In some cases, stamped concrete can be more durable than standard concrete because of the color hardeners and other additives that may be used.

Can I Stamp Concrete By Myself?

Stamped concrete is not a good DIY project. It takes skill, experience and the right tools to get it right. There’s a limited amount of time you can stamp a slab after the concrete is poured. Miss that time-frame and the entire slab can be ruined. Its so complicated that even some masons don’t provide the service.

Pouring a basic concrete is hard even without the stamps. The base, forms and mix all have to be just right. Once you pour the slab it has to be smoothed, troweled and allowed to cure. During the process you have a window of an hour or two to apply your stamps.

Apply the stamps too soon and the concrete won’t hold form. Too late, and the concrete will be too hard to depress the forms.

And then there are all the colors and additives to worry about. Applying the color to achieve a natural appearance is an artistic project that takes some practice to get right.

However, if you want to learn, I’d start with a very small slab. You can rent the mats and other equipment at most concrete supply houses.

How Do I Find The Right Contractor To Pour My Stamped Concrete?

Find a mason that specializes in stamped concrete. It takes a lot of skill and experience to finish a natural looking stamped project. Any mason can pour and finish a traditional slab, but it takes skill to stamp and color it.

I always recommend going and seeing project in person. Don’t rely on pictures because they can be deceiving.

Don’t hire a mason just based on price. Stamped concrete isn’t like pouring a traditional slab. There’s a lot of skill involved so not all masons will be equal. If you want the most natural looking appearance you need a mason with a lot of skill coloring the concrete.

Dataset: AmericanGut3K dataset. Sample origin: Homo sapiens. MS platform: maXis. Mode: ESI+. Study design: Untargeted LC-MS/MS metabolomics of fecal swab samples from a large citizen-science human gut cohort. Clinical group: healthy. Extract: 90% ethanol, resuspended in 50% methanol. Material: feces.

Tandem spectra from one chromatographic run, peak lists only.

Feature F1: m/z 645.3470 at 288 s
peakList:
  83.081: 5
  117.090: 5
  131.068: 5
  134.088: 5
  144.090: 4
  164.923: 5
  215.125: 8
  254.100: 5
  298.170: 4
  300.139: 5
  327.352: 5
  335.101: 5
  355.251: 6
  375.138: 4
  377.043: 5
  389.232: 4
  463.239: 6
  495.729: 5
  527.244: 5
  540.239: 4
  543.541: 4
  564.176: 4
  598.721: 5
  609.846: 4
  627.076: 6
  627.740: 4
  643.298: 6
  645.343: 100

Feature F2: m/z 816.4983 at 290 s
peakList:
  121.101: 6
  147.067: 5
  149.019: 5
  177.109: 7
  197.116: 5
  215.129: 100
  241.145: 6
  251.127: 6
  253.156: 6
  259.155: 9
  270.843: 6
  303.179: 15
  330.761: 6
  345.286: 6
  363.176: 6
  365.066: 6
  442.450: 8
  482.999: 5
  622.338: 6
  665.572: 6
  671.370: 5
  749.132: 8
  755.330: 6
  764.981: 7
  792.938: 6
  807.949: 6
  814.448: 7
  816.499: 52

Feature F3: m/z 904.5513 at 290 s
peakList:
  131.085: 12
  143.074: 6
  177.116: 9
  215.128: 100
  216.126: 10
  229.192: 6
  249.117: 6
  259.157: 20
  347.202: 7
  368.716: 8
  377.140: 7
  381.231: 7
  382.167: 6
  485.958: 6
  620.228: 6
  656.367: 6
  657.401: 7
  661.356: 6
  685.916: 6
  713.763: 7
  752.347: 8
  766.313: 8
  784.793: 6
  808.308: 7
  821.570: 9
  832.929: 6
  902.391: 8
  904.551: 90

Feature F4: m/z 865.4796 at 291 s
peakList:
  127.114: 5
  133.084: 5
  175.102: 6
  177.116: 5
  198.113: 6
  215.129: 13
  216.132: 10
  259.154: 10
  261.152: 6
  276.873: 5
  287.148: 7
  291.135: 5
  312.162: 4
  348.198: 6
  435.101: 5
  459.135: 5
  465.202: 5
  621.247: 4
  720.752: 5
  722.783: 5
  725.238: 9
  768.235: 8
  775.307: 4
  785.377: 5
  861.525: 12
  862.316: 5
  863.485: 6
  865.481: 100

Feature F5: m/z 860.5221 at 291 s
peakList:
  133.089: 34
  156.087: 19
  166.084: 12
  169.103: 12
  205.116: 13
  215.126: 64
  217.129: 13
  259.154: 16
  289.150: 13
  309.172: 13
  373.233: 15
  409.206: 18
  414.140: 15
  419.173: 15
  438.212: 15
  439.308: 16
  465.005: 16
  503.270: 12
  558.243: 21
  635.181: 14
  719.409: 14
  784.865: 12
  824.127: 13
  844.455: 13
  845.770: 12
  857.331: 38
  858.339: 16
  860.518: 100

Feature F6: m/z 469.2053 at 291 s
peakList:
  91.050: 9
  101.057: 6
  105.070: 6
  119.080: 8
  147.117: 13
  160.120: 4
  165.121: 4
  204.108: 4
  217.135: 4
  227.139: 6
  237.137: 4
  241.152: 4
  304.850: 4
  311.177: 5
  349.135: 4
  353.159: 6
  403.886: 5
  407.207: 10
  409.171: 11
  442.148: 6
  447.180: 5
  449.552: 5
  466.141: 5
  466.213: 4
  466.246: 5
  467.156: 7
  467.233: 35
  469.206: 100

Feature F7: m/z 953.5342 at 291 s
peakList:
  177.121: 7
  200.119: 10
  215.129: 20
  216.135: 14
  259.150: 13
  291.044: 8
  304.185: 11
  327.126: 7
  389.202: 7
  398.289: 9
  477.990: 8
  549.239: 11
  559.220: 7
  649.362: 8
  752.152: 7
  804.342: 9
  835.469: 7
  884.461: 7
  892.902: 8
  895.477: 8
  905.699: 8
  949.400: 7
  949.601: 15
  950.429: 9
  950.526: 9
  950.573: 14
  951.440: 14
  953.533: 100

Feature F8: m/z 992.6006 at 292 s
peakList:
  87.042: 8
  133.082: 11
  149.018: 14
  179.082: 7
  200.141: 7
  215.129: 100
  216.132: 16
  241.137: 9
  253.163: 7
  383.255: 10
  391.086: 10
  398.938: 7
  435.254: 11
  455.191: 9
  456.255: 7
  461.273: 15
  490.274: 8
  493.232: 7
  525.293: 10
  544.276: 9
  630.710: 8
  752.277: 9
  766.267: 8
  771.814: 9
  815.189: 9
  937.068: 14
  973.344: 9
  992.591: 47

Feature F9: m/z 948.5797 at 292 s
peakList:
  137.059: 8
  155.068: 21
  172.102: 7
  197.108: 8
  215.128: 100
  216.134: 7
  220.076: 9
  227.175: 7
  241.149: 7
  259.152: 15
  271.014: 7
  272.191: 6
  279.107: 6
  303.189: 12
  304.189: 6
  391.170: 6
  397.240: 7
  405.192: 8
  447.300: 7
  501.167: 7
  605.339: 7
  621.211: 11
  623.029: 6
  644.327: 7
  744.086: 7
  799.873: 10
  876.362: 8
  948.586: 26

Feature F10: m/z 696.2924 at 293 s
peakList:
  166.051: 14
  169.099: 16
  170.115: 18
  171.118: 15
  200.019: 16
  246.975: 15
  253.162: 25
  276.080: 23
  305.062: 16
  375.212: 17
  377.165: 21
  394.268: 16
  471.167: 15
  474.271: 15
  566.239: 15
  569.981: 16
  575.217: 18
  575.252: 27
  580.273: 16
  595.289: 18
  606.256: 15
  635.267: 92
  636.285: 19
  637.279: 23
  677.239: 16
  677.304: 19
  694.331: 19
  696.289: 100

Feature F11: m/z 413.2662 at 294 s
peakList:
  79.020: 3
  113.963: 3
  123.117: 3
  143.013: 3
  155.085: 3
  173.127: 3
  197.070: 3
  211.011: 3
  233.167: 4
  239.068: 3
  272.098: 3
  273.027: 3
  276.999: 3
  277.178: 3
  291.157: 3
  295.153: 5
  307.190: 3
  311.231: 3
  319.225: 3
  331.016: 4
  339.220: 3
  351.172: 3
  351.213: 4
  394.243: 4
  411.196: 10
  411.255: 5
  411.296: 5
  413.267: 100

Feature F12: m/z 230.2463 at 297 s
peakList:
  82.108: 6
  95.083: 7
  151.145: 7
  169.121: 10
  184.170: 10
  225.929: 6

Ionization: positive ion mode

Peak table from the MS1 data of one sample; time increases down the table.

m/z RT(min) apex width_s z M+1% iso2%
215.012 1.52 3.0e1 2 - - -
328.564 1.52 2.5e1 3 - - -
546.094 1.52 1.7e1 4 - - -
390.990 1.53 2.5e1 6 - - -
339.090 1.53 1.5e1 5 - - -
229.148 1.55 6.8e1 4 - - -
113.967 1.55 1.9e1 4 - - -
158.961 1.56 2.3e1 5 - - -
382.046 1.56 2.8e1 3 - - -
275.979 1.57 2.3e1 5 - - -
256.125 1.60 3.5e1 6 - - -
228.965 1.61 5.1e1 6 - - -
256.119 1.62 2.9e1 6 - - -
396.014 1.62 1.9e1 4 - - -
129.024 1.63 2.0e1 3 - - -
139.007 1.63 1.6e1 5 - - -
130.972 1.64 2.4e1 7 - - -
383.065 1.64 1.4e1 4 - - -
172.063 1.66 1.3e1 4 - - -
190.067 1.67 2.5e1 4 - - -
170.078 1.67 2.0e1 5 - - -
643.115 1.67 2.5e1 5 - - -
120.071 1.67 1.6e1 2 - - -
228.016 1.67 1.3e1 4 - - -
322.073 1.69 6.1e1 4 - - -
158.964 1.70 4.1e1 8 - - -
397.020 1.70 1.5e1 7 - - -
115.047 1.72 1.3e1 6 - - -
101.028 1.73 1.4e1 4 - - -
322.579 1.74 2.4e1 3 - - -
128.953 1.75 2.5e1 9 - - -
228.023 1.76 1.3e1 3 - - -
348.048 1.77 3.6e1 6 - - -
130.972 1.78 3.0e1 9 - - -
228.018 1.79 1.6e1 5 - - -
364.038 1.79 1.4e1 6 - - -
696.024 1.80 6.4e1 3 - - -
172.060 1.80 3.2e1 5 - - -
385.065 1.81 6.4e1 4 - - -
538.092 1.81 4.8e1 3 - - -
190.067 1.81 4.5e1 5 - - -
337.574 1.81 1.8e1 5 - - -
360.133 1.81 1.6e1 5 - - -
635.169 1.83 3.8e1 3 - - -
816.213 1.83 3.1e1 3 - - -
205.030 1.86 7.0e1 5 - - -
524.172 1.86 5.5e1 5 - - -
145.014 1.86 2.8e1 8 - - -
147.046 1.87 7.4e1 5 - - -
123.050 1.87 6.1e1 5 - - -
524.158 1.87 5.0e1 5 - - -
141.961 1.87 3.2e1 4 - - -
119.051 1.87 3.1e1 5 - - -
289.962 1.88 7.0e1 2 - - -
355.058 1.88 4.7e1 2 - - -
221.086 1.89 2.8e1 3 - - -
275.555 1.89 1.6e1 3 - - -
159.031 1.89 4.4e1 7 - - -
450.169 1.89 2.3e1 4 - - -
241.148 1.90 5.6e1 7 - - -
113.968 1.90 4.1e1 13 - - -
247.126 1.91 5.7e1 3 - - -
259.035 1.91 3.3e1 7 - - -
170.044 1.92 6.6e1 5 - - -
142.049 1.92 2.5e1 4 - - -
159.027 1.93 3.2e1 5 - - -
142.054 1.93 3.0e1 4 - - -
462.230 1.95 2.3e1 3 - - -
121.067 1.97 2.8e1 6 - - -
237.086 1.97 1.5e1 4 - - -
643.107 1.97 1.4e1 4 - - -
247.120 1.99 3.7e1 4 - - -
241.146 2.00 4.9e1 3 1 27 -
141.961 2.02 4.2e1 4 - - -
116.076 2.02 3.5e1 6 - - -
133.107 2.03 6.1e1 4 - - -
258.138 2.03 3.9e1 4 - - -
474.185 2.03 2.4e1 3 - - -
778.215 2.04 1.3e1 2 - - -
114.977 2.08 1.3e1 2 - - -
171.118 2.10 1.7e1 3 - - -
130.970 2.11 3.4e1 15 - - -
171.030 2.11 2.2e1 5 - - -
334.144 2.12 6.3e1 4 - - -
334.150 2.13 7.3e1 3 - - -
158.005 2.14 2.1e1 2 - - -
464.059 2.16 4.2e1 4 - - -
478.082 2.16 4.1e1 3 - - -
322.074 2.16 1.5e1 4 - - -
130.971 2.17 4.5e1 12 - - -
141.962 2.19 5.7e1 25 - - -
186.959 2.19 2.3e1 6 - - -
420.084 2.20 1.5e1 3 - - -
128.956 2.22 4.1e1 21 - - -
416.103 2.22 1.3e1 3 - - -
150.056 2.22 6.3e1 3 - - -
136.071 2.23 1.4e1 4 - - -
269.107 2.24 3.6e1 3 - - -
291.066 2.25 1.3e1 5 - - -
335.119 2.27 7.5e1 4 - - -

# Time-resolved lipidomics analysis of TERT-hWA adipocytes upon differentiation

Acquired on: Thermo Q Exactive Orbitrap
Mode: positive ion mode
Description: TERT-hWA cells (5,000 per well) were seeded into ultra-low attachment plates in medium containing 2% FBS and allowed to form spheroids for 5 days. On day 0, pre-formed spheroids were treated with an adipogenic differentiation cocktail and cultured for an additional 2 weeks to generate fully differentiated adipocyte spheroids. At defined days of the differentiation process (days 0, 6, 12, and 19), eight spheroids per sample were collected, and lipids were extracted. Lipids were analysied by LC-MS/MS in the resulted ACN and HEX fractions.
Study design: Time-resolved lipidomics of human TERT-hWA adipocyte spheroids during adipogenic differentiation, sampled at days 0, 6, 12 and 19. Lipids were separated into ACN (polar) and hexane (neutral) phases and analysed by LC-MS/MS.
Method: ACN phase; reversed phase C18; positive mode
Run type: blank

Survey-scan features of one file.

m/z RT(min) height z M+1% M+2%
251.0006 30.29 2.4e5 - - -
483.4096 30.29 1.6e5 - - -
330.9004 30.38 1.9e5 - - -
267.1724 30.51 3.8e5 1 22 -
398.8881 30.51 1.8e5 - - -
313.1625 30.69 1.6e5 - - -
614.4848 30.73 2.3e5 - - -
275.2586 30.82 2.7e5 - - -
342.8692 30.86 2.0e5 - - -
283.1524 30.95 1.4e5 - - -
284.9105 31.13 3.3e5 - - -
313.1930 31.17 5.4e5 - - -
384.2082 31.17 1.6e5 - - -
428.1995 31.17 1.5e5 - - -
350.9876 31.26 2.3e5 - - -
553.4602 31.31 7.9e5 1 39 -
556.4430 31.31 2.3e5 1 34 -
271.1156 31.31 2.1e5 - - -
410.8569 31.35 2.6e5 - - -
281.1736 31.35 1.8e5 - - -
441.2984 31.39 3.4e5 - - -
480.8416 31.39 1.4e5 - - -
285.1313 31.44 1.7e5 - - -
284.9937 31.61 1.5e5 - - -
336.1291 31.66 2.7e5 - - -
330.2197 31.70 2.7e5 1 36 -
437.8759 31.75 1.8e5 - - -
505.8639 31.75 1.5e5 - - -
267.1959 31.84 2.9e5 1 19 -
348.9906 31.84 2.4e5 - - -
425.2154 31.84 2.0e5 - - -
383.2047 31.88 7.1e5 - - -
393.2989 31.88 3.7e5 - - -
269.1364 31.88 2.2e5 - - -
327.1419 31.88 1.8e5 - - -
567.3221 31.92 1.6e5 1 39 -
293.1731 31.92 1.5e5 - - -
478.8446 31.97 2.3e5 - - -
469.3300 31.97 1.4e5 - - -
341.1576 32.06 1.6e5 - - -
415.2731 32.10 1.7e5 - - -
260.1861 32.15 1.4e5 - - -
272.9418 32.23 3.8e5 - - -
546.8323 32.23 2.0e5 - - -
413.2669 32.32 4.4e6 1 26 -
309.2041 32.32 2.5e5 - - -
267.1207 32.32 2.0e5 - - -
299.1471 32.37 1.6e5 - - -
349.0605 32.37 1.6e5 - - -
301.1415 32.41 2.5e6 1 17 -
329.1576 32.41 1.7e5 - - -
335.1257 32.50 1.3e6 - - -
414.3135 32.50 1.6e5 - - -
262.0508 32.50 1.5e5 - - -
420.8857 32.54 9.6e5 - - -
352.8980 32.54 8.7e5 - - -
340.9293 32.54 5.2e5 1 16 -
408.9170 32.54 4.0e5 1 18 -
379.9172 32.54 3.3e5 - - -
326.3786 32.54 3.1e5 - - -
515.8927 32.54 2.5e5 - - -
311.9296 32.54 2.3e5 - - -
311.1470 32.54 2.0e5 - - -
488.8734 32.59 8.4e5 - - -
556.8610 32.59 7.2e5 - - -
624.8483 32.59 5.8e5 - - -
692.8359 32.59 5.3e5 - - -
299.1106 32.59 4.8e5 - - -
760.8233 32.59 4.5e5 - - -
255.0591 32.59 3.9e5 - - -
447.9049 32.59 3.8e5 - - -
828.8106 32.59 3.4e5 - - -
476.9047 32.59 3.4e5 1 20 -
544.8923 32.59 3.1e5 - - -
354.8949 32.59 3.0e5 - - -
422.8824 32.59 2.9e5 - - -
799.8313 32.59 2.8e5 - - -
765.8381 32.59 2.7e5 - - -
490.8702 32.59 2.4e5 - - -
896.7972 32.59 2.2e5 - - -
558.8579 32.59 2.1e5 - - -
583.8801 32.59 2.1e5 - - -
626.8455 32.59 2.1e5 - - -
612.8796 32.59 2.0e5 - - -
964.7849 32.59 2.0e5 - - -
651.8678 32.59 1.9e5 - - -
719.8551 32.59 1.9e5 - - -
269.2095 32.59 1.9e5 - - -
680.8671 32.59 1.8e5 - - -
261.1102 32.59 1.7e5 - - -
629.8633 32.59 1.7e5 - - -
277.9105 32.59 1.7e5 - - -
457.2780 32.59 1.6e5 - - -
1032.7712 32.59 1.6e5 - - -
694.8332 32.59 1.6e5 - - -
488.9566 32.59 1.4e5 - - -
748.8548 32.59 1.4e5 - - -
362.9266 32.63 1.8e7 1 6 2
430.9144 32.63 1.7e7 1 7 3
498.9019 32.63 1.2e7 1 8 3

Does Stamped Concrete Crack?

Stamped concrete is resistant to cracking when installed correctly. A slab needs the correct base, mixture and thickness. But if the contractor didn’t properly tamp down or build the base, prepare the mix or poured concrete too thin, it could crack.

Pouring thick enough concrete is very important because the slab gets thinner at the joints. Some patterns can have joints an inch thick which means a 4″ thick slab is only 3″ thick at the joints. This is a little thin and could crack. For this reason I usually pour all my stamped projects at least 5 inches thick. This gives me at least 4 inches at the joints.

Concrete can experience minor surface cracking called spider or hairline cracks. These cracks are often hard to detect and not a major problem. It’s the wider deep cracks you need to worry about.

Will Stamped Concrete’s Color Fade?

The color of a stamped concrete slab can fade due to a few common factors. These include efflorescence, weathering, dirt, sun and traffic. All of these can take their toll on the color of a stamped concrete slab.

However, you can minimize fading by periodically cleaning and resealing the slab.Most sealers will have UV protection built in which helps prevent sun damage. They also fill the slab’s pores which helps prevent weathering and water damage.

Even if your slab’s color has faded due to years of neglect it can usually be restored to its original vibrancy with a good cleaning and resealing. Some sealers have color enhancers built in which can bring out the luster of your slab’s colors.

Can I Use Salt On A Stamped Concrete Slab In Winter?

Avoid using deicing salts on stamped concrete. Deicers can cause surface damage like scaling and spalling by forcing the freeze/thaw cycle.